During the Whistler’s summer months it’s never really that hard to get your heart rate up.
Simply look around and point to the top of a mountain and there’s likely a trail that you can run, bike, hike or scramble to get there.
When the average local’s lung capacity hovers somewhere in the stratosphere, being suddenly surrounded by snow banks and icy trails means you can’t really rely on your mountain bike or running shoes for that cardio kick-in-the-pants.
So what can we do to keep fitness in peak condition (or at least not let it deteriorate until the spring) without setting foot on the dreaded hamster wheels that are treadmills and spin classes?
The most obvious choice for winter is Nordic skiing. It works the entire body, has low impact on the body’s joints (allowing you to do it until a ripe old age) and it’s actually kind of fun once you figure out the technique. It doesn’t have the out-of-the-door convenience of running or cycling, but hey, it’s winter. It does require another set of boots and skis and an additional season pass, but all that is relatively inexpensive compared to alpine skiing and the gear takes up about half as much room in the storage unit/living room.
My favourite winter workout is ski touring. It can get you to some amazing backcountry locations high in the alpine, rewards you with powder turns on the way down (most of the time) and if you’re really into it, you can attempt speed records for traverses and enchainments (linking skiable faces with fast ski touring travel). The barrier of entry here is the gear — which can get both expensive and specialized — as well as the hazards of backcountry travel like avalanches and crevasses. That said, once you make the investment in the gear and the education, there’s no limit to how far, how high or how rowdy you want to get. Just do it safely.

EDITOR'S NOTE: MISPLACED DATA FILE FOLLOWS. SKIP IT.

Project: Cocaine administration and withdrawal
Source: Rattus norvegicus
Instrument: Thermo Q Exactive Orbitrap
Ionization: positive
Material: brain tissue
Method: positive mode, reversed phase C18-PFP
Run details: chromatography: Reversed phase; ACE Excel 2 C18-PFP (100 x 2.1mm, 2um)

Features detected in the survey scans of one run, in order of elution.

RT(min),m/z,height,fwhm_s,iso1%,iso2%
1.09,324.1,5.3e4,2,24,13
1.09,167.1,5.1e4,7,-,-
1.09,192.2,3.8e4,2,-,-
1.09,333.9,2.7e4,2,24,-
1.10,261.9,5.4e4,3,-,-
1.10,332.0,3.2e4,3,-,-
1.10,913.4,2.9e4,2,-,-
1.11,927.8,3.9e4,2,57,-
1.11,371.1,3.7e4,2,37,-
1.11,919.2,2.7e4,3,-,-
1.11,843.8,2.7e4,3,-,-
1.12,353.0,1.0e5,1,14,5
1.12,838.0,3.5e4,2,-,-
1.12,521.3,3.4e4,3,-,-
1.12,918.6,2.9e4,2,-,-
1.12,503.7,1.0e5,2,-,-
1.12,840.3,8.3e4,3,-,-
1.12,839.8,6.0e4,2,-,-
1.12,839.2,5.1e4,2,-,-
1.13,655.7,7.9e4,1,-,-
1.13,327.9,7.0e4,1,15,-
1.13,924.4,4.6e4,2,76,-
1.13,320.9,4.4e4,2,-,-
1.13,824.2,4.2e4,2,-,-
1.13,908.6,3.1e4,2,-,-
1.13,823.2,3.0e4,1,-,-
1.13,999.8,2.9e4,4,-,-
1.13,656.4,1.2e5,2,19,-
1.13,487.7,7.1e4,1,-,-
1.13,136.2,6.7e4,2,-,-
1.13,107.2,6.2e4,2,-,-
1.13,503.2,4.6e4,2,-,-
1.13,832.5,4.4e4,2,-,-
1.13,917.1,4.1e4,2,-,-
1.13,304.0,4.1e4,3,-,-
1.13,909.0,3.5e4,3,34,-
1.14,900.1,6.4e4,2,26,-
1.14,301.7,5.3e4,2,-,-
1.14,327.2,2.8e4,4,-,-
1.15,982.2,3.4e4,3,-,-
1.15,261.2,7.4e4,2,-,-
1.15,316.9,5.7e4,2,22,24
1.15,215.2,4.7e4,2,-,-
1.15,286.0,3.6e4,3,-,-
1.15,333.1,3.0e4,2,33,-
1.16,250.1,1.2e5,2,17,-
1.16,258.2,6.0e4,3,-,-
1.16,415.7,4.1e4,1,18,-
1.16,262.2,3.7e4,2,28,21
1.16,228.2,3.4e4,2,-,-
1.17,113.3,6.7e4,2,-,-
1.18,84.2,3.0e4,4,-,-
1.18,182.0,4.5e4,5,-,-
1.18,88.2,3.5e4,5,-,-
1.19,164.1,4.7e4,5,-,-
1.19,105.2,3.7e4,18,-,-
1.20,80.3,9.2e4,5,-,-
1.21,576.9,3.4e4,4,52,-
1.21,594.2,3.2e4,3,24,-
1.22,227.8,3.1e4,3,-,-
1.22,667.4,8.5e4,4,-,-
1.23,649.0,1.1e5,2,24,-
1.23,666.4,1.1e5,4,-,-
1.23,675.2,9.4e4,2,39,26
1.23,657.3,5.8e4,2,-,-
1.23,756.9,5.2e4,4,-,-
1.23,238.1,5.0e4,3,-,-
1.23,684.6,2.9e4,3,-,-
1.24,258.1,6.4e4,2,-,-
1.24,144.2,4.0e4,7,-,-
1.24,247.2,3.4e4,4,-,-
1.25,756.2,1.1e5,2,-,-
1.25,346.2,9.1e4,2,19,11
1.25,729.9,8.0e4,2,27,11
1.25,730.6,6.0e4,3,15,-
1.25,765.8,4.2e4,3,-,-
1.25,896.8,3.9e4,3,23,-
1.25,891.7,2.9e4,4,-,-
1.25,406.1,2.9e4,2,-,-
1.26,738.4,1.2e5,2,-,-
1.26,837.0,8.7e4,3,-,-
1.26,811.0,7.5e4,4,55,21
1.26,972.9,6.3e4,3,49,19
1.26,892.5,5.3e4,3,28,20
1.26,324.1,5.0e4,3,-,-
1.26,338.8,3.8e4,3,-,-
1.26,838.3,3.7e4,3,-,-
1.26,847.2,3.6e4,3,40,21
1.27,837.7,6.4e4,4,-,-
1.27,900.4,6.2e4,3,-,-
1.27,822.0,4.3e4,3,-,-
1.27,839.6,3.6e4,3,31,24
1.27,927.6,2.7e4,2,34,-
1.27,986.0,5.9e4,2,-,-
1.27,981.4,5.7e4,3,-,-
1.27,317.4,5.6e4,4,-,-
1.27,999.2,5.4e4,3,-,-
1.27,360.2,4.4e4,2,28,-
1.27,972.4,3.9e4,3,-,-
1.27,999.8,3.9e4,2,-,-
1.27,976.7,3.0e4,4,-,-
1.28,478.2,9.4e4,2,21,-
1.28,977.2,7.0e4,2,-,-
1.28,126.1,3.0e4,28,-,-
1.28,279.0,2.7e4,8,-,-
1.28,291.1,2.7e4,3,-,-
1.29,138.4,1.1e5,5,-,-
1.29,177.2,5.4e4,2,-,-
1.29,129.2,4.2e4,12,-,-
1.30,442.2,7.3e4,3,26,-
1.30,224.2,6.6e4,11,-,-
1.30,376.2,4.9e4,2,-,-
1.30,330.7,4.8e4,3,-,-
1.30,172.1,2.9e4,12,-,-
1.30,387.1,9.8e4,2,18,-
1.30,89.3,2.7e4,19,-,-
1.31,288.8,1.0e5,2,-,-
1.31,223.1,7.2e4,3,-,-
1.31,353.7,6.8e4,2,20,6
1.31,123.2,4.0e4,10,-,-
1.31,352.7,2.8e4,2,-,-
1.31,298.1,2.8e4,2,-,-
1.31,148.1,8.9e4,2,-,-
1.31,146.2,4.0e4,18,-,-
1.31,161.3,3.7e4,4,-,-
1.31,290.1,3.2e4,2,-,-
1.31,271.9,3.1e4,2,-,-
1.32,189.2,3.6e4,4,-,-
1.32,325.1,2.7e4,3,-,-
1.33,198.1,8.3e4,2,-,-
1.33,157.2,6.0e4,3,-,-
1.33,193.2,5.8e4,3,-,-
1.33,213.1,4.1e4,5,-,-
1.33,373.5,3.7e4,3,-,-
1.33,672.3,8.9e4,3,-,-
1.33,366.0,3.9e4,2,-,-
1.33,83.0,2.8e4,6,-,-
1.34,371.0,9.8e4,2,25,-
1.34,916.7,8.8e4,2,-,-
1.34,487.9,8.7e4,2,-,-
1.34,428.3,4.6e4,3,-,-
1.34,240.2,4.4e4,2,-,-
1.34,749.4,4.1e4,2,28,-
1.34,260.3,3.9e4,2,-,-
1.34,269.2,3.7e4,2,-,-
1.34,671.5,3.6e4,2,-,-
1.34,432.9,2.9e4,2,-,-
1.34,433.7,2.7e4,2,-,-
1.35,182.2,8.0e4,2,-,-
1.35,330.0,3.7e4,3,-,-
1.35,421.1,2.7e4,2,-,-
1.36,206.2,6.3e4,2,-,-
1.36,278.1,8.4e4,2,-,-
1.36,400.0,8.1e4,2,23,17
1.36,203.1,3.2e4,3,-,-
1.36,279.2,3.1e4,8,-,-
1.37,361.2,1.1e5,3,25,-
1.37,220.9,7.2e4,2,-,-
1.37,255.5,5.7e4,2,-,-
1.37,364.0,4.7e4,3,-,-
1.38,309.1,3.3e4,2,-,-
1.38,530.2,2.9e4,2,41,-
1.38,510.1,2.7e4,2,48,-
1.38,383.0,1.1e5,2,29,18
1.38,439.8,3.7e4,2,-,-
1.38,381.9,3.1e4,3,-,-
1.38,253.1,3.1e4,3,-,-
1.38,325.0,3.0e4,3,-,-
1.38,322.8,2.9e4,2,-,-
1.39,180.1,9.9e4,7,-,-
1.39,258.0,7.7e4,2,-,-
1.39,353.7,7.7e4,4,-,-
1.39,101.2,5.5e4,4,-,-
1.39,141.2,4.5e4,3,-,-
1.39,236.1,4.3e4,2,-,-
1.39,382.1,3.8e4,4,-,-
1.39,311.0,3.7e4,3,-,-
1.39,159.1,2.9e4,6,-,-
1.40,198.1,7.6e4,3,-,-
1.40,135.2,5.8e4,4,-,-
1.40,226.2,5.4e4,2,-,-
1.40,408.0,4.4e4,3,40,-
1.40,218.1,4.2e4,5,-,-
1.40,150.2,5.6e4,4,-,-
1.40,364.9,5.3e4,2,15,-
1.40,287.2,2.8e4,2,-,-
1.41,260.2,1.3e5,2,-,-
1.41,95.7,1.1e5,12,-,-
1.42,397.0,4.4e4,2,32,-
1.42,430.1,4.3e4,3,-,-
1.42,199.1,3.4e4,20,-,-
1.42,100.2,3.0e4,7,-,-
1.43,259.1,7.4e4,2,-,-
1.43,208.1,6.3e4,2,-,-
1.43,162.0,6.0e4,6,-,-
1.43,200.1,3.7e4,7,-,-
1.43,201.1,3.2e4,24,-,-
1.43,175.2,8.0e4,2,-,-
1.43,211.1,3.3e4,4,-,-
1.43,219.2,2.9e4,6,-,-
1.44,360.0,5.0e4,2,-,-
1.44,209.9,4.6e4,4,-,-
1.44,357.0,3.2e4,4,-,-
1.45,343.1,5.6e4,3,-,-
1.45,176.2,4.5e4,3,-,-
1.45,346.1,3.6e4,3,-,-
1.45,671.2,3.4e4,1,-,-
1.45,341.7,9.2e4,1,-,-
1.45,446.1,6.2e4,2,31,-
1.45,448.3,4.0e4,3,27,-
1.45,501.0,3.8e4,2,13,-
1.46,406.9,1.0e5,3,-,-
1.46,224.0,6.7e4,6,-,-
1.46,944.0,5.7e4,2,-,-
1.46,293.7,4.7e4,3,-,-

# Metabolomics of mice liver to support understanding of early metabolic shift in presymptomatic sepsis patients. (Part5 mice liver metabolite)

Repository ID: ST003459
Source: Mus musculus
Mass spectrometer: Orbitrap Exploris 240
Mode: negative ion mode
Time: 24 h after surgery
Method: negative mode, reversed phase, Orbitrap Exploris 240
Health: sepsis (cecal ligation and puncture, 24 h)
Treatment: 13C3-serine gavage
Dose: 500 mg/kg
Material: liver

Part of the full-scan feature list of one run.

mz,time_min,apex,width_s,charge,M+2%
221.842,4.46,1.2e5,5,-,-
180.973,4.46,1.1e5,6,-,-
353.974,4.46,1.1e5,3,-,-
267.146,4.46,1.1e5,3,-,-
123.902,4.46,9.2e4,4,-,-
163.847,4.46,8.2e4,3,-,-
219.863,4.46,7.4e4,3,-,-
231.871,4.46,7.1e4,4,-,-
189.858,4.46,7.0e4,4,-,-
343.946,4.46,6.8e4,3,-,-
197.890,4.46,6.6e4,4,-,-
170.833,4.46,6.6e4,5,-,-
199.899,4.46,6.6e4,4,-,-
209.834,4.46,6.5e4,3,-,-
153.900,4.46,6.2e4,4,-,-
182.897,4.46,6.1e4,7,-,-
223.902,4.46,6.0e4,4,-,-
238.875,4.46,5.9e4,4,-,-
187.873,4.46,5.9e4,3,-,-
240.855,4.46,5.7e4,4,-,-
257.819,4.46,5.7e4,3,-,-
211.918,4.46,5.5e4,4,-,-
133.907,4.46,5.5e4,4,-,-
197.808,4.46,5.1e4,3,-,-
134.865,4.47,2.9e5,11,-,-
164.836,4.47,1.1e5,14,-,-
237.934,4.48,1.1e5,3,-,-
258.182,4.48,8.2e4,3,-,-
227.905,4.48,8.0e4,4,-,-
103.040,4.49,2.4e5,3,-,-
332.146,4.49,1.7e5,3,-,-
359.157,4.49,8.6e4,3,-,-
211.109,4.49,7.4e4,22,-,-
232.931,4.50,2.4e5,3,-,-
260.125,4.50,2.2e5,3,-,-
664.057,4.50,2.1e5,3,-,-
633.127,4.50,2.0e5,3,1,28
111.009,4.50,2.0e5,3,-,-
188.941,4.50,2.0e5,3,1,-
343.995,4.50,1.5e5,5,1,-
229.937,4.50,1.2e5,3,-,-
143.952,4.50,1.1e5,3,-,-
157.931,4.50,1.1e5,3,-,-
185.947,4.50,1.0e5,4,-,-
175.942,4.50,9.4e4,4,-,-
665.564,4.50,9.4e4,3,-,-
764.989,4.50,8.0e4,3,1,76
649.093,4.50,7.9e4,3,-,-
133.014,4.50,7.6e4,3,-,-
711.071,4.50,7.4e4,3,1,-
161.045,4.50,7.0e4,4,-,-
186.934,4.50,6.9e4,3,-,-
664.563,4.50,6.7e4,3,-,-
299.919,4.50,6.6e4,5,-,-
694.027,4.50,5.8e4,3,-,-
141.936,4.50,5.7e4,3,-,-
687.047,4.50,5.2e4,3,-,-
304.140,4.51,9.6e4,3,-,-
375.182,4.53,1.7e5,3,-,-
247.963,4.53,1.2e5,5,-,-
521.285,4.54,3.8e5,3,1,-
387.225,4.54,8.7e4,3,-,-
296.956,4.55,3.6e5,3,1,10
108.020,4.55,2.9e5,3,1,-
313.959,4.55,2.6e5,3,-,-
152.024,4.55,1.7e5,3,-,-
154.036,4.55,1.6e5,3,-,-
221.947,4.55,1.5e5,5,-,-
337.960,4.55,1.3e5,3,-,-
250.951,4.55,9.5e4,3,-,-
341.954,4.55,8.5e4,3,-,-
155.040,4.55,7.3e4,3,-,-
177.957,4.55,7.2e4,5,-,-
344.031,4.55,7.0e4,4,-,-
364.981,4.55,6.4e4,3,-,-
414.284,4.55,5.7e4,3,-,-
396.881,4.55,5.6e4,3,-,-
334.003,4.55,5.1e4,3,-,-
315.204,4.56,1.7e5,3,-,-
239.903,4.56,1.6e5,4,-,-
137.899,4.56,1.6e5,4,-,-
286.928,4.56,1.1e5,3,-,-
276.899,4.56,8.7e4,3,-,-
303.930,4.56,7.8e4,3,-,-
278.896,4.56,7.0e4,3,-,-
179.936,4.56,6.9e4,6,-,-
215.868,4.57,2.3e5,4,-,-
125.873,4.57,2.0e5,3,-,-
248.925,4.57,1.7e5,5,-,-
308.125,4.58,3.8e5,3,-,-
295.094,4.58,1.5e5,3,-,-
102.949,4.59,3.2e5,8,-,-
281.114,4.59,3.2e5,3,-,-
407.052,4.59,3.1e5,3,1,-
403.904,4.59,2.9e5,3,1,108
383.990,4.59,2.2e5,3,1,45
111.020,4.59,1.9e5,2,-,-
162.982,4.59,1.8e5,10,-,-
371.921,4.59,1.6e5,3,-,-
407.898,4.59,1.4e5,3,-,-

One option I’ve seen my athlete friends take is the training camp vacation. This is when you take a week or two off winter and head south to somewhere like California for the purpose of training. It’s especially popular with cross country mountain bikers and road cyclists, but you could do it for any outside summer sport. Given the expense of travel (and seemingly ever-stronger US dollar), I’d keep this option reserved for when training for competition or a special endurance event.
If you aren’t into any of the above options, you can always try your luck heading out the door with a pair of running shoes. The issue with running in variable snow is that it uses up your strength before your body starts to properly fire up the cardiovascular system.
For safety, pick up a pair of running cleats (small spikes that attach to your shoes) so you don’t end your season suddenly from a fall. Find a low to medium grade hill and hit the intervals (a series of high-intensity workouts with short rest/relief periods in between).
The gluttonous holidays are fast approaching, so make a plan to give your cardio that sorely-needed heave in the new year.
Vince Shuley’s legs are feeling it after breaking trail this past weekend. For questions, comments or suggestions to The Outsider email firstname.lastname@example.org or Twitter @vinceshuley.